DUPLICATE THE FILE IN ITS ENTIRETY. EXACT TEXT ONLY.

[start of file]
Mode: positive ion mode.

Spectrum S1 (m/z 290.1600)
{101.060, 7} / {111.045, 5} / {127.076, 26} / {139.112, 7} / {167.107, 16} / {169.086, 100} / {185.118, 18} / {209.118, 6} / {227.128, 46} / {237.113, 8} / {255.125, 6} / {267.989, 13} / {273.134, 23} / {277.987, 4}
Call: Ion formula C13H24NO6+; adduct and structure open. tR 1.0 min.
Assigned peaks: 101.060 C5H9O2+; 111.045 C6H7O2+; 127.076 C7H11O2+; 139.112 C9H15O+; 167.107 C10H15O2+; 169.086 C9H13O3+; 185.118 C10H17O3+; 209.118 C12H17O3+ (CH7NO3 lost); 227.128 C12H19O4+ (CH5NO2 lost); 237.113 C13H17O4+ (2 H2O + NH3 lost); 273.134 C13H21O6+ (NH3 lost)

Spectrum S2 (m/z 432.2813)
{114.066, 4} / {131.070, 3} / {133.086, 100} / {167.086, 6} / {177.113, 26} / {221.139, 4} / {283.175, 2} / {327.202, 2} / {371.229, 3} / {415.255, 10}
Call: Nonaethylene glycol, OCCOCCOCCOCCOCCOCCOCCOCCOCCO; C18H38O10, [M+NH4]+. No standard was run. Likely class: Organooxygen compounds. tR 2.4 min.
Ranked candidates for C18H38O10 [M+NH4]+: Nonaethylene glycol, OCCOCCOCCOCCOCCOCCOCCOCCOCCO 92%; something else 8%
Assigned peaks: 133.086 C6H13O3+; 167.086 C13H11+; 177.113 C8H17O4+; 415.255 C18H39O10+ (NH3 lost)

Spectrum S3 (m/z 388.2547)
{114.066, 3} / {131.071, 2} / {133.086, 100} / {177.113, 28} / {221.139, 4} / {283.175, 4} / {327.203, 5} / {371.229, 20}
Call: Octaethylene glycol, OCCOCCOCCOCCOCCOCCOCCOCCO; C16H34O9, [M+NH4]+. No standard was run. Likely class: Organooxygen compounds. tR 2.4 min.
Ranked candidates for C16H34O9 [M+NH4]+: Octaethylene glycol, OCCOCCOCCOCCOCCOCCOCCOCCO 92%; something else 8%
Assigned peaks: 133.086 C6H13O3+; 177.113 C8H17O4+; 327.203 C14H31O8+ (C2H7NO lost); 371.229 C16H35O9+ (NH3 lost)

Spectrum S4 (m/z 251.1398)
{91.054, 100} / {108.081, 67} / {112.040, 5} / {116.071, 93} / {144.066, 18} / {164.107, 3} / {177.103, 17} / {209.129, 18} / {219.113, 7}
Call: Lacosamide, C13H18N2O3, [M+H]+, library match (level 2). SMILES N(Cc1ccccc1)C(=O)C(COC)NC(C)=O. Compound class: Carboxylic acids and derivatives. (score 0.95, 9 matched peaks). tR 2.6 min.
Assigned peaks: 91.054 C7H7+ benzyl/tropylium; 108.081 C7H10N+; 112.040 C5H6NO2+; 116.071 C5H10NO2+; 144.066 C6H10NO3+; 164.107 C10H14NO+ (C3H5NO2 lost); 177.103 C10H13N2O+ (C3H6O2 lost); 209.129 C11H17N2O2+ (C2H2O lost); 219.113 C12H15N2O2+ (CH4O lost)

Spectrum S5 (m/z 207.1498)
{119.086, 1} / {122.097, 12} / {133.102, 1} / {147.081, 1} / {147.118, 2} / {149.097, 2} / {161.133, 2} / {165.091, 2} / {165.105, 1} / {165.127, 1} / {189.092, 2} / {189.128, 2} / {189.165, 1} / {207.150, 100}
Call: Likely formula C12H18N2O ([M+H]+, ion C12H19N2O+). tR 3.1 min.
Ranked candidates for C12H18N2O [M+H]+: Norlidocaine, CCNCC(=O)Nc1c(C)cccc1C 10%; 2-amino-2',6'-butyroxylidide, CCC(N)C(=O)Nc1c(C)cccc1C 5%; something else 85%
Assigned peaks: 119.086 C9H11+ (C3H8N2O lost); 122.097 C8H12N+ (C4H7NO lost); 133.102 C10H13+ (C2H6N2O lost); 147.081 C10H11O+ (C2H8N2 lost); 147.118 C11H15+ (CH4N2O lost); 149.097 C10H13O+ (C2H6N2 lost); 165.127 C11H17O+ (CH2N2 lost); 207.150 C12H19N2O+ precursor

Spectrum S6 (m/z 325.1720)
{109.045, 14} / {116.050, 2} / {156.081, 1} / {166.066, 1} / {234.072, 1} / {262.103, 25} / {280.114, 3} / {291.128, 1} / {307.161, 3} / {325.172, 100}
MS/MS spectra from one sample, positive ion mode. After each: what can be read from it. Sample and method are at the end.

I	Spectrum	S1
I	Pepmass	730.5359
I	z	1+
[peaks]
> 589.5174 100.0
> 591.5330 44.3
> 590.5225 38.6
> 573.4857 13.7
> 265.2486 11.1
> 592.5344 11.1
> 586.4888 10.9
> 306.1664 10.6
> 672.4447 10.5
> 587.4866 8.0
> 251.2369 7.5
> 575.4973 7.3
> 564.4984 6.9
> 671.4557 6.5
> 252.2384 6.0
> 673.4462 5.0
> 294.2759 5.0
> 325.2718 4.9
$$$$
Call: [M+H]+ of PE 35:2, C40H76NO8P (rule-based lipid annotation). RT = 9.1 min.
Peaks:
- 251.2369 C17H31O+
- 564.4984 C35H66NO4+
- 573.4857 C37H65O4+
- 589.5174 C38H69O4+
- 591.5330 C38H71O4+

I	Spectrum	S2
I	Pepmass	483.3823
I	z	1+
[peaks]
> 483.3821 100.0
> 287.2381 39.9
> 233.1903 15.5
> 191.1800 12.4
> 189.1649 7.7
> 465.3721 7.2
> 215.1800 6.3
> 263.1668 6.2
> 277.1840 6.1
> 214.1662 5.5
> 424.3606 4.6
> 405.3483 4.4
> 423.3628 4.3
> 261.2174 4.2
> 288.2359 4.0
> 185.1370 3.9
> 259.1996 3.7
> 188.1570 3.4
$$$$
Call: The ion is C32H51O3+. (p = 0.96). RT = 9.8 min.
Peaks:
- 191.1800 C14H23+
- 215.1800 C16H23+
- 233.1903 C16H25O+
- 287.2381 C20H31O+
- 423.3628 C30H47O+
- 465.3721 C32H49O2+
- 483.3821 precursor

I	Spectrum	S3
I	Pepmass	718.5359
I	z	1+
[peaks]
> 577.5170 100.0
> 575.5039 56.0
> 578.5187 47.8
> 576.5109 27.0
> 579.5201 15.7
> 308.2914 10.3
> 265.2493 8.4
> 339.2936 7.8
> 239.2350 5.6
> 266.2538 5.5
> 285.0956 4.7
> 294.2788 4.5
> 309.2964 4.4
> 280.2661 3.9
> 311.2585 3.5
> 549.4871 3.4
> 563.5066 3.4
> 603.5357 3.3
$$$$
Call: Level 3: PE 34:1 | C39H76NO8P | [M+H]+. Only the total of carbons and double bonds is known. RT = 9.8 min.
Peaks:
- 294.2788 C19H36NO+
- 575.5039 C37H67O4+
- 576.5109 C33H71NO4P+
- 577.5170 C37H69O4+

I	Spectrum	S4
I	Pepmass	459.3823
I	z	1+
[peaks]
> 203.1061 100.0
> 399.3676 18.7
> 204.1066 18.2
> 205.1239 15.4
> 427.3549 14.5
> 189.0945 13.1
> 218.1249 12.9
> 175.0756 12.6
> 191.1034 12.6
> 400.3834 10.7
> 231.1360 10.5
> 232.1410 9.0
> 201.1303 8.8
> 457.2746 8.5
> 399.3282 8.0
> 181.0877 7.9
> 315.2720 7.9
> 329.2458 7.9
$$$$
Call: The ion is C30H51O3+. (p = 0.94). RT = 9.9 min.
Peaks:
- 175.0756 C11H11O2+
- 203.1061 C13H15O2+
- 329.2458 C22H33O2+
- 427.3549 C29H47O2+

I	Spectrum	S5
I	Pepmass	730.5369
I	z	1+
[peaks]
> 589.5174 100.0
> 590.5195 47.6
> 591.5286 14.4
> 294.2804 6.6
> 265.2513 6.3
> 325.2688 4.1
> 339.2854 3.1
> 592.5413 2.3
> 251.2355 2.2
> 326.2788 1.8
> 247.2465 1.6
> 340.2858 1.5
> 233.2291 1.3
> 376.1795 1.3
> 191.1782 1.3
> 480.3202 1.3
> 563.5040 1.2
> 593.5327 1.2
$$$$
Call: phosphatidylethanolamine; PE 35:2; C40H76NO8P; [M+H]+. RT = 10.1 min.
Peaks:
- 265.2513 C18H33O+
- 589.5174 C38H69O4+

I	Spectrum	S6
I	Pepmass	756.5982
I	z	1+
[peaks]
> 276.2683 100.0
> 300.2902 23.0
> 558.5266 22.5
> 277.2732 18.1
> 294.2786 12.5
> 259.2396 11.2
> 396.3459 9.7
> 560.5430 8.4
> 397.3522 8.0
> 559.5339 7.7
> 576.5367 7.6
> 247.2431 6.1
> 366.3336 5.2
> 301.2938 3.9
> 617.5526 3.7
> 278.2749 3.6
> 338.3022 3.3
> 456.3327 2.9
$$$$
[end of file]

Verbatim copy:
Mode: positive ion mode.

Spectrum S1 (m/z 290.1600)
{101.060, 7} / {111.045, 5} / {127.076, 26} / {139.112, 7} / {167.107, 16} / {169.086, 100} / {185.118, 18} / {209.118, 6} / {227.128, 46} / {237.113, 8} / {255.125, 6} / {267.989, 13} / {273.134, 23} / {277.987, 4}
Call: Ion formula C13H24NO6+; adduct and structure open. tR 1.0 min.
Assigned peaks: 101.060 C5H9O2+; 111.045 C6H7O2+; 127.076 C7H11O2+; 139.112 C9H15O+; 167.107 C10H15O2+; 169.086 C9H13O3+; 185.118 C10H17O3+; 209.118 C12H17O3+ (CH7NO3 lost); 227.128 C12H19O4+ (CH5NO2 lost); 237.113 C13H17O4+ (2 H2O + NH3 lost); 273.134 C13H21O6+ (NH3 lost)

Spectrum S2 (m/z 432.2813)
{114.066, 4} / {131.070, 3} / {133.086, 100} / {167.086, 6} / {177.113, 26} / {221.139, 4} / {283.175, 2} / {327.202, 2} / {371.229, 3} / {415.255, 10}
Call: Nonaethylene glycol, OCCOCCOCCOCCOCCOCCOCCOCCOCCO; C18H38O10, [M+NH4]+. No standard was run. Likely class: Organooxygen compounds. tR 2.4 min.
Ranked candidates for C18H38O10 [M+NH4]+: Nonaethylene glycol, OCCOCCOCCOCCOCCOCCOCCOCCOCCO 92%; something else 8%
Assigned peaks: 133.086 C6H13O3+; 167.086 C13H11+; 177.113 C8H17O4+; 415.255 C18H39O10+ (NH3 lost)

Spectrum S3 (m/z 388.2547)
{114.066, 3} / {131.071, 2} / {133.086, 100} / {177.113, 28} / {221.139, 4} / {283.175, 4} / {327.203, 5} / {371.229, 20}
Call: Octaethylene glycol, OCCOCCOCCOCCOCCOCCOCCOCCO; C16H34O9, [M+NH4]+. No standard was run. Likely class: Organooxygen compounds. tR 2.4 min.
Ranked candidates for C16H34O9 [M+NH4]+: Octaethylene glycol, OCCOCCOCCOCCOCCOCCOCCOCCO 92%; something else 8%
Assigned peaks: 133.086 C6H13O3+; 177.113 C8H17O4+; 327.203 C14H31O8+ (C2H7NO lost); 371.229 C16H35O9+ (NH3 lost)

Spectrum S4 (m/z 251.1398)
{91.054, 100} / {108.081, 67} / {112.040, 5} / {116.071, 93} / {144.066, 18} / {164.107, 3} / {177.103, 17} / {209.129, 18} / {219.113, 7}
Call: Lacosamide, C13H18N2O3, [M+H]+, library match (level 2). SMILES N(Cc1ccccc1)C(=O)C(COC)NC(C)=O. Compound class: Carboxylic acids and derivatives. (score 0.95, 9 matched peaks). tR 2.6 min.
Assigned peaks: 91.054 C7H7+ benzyl/tropylium; 108.081 C7H10N+; 112.040 C5H6NO2+; 116.071 C5H10NO2+; 144.066 C6H10NO3+; 164.107 C10H14NO+ (C3H5NO2 lost); 177.103 C10H13N2O+ (C3H6O2 lost); 209.129 C11H17N2O2+ (C2H2O lost); 219.113 C12H15N2O2+ (CH4O lost)

Spectrum S5 (m/z 207.1498)
{119.086, 1} / {122.097, 12} / {133.102, 1} / {147.081, 1} / {147.118, 2} / {149.097, 2} / {161.133, 2} / {165.091, 2} / {165.105, 1} / {165.127, 1} / {189.092, 2} / {189.128, 2} / {189.165, 1} / {207.150, 100}
Call: Likely formula C12H18N2O ([M+H]+, ion C12H19N2O+). tR 3.1 min.
Ranked candidates for C12H18N2O [M+H]+: Norlidocaine, CCNCC(=O)Nc1c(C)cccc1C 10%; 2-amino-2',6'-butyroxylidide, CCC(N)C(=O)Nc1c(C)cccc1C 5%; something else 85%
Assigned peaks: 119.086 C9H11+ (C3H8N2O lost); 122.097 C8H12N+ (C4H7NO lost); 133.102 C10H13+ (C2H6N2O lost); 147.081 C10H11O+ (C2H8N2 lost); 147.118 C11H15+ (CH4N2O lost); 149.097 C10H13O+ (C2H6N2 lost); 165.127 C11H17O+ (CH2N2 lost); 207.150 C12H19N2O+ precursor

Spectrum S6 (m/z 325.1720)
{109.045, 14} / {116.050, 2} / {156.081, 1} / {166.066, 1} / {234.072, 1} / {262.103, 25} / {280.114, 3} / {291.128, 1} / {307.161, 3} / {325.172, 100}
MS/MS spectra from one sample, positive ion mode. After each: what can be read from it. Sample and method are at the end.

I	Spectrum	S1
I	Pepmass	730.5359
I	z	1+
[peaks]
> 589.5174 100.0
> 591.5330 44.3
> 590.5225 38.6
> 573.4857 13.7
> 265.2486 11.1
> 592.5344 11.1
> 586.4888 10.9
> 306.1664 10.6
> 672.4447 10.5
> 587.4866 8.0
> 251.2369 7.5
> 575.4973 7.3
> 564.4984 6.9
> 671.4557 6.5
> 252.2384 6.0
> 673.4462 5.0
> 294.2759 5.0
> 325.2718 4.9
$$$$
Call: [M+H]+ of PE 35:2, C40H76NO8P (rule-based lipid annotation). RT = 9.1 min.
Peaks:
- 251.2369 C17H31O+
- 564.4984 C35H66NO4+
- 573.4857 C37H65O4+
- 589.5174 C38H69O4+
- 591.5330 C38H71O4+

I	Spectrum	S2
I	Pepmass	483.3823
I	z	1+
[peaks]
> 483.3821 100.0
> 287.2381 39.9
> 233.1903 15.5
> 191.1800 12.4
> 189.1649 7.7
> 465.3721 7.2
> 215.1800 6.3
> 263.1668 6.2
> 277.1840 6.1
> 214.1662 5.5
> 424.3606 4.6
> 405.3483 4.4
> 423.3628 4.3
> 261.2174 4.2
> 288.2359 4.0
> 185.1370 3.9
> 259.1996 3.7
> 188.1570 3.4
$$$$
Call: The ion is C32H51O3+. (p = 0.96). RT = 9.8 min.
Peaks:
- 191.1800 C14H23+
- 215.1800 C16H23+
- 233.1903 C16H25O+
- 287.2381 C20H31O+
- 423.3628 C30H47O+
- 465.3721 C32H49O2+
- 483.3821 precursor

I	Spectrum	S3
I	Pepmass	718.5359
I	z	1+
[peaks]
> 577.5170 100.0
> 575.5039 56.0
> 578.5187 47.8
> 576.5109 27.0
> 579.5201 15.7
> 308.2914 10.3
> 265.2493 8.4
> 339.2936 7.8
> 239.2350 5.6
> 266.2538 5.5
> 285.0956 4.7
> 294.2788 4.5
> 309.2964 4.4
> 280.2661 3.9
> 311.2585 3.5
> 549.4871 3.4
> 563.5066 3.4
> 603.5357 3.3
$$$$
Call: Level 3: PE 34:1 | C39H76NO8P | [M+H]+. Only the total of carbons and double bonds is known. RT = 9.8 min.
Peaks:
- 294.2788 C19H36NO+
- 575.5039 C37H67O4+
- 576.5109 C33H71NO4P+
- 577.5170 C37H69O4+

I	Spectrum	S4
I	Pepmass	459.3823
I	z	1+
[peaks]
> 203.1061 100.0
> 399.3676 18.7
> 204.1066 18.2
> 205.1239 15.4
> 427.3549 14.5
> 189.0945 13.1
> 218.1249 12.9
> 175.0756 12.6
> 191.1034 12.6
> 400.3834 10.7
> 231.1360 10.5
> 232.1410 9.0
> 201.1303 8.8
> 457.2746 8.5
> 399.3282 8.0
> 181.0877 7.9
> 315.2720 7.9
> 329.2458 7.9
$$$$
Call: The ion is C30H51O3+. (p = 0.94). RT = 9.9 min.
Peaks:
- 175.0756 C11H11O2+
- 203.1061 C13H15O2+
- 329.2458 C22H33O2+
- 427.3549 C29H47O2+

I	Spectrum	S5
I	Pepmass	730.5369
I	z	1+
[peaks]
> 589.5174 100.0
> 590.5195 47.6
> 591.5286 14.4
> 294.2804 6.6
> 265.2513 6.3
> 325.2688 4.1
> 339.2854 3.1
> 592.5413 2.3
> 251.2355 2.2
> 326.2788 1.8
> 247.2465 1.6
> 340.2858 1.5
> 233.2291 1.3
> 376.1795 1.3
> 191.1782 1.3
> 480.3202 1.3
> 563.5040 1.2
> 593.5327 1.2
$$$$
Call: phosphatidylethanolamine; PE 35:2; C40H76NO8P; [M+H]+. RT = 10.1 min.
Peaks:
- 265.2513 C18H33O+
- 589.5174 C38H69O4+

I	Spectrum	S6
I	Pepmass	756.5982
I	z	1+
[peaks]
> 276.2683 100.0
> 300.2902 23.0
> 558.5266 22.5
> 277.2732 18.1
> 294.2786 12.5
> 259.2396 11.2
> 396.3459 9.7
> 560.5430 8.4
> 397.3522 8.0
> 559.5339 7.7
> 576.5367 7.6
> 247.2431 6.1
> 366.3336 5.2
> 301.2938 3.9
> 617.5526 3.7
> 278.2749 3.6
> 338.3022 3.3
> 456.3327 2.9
$$$$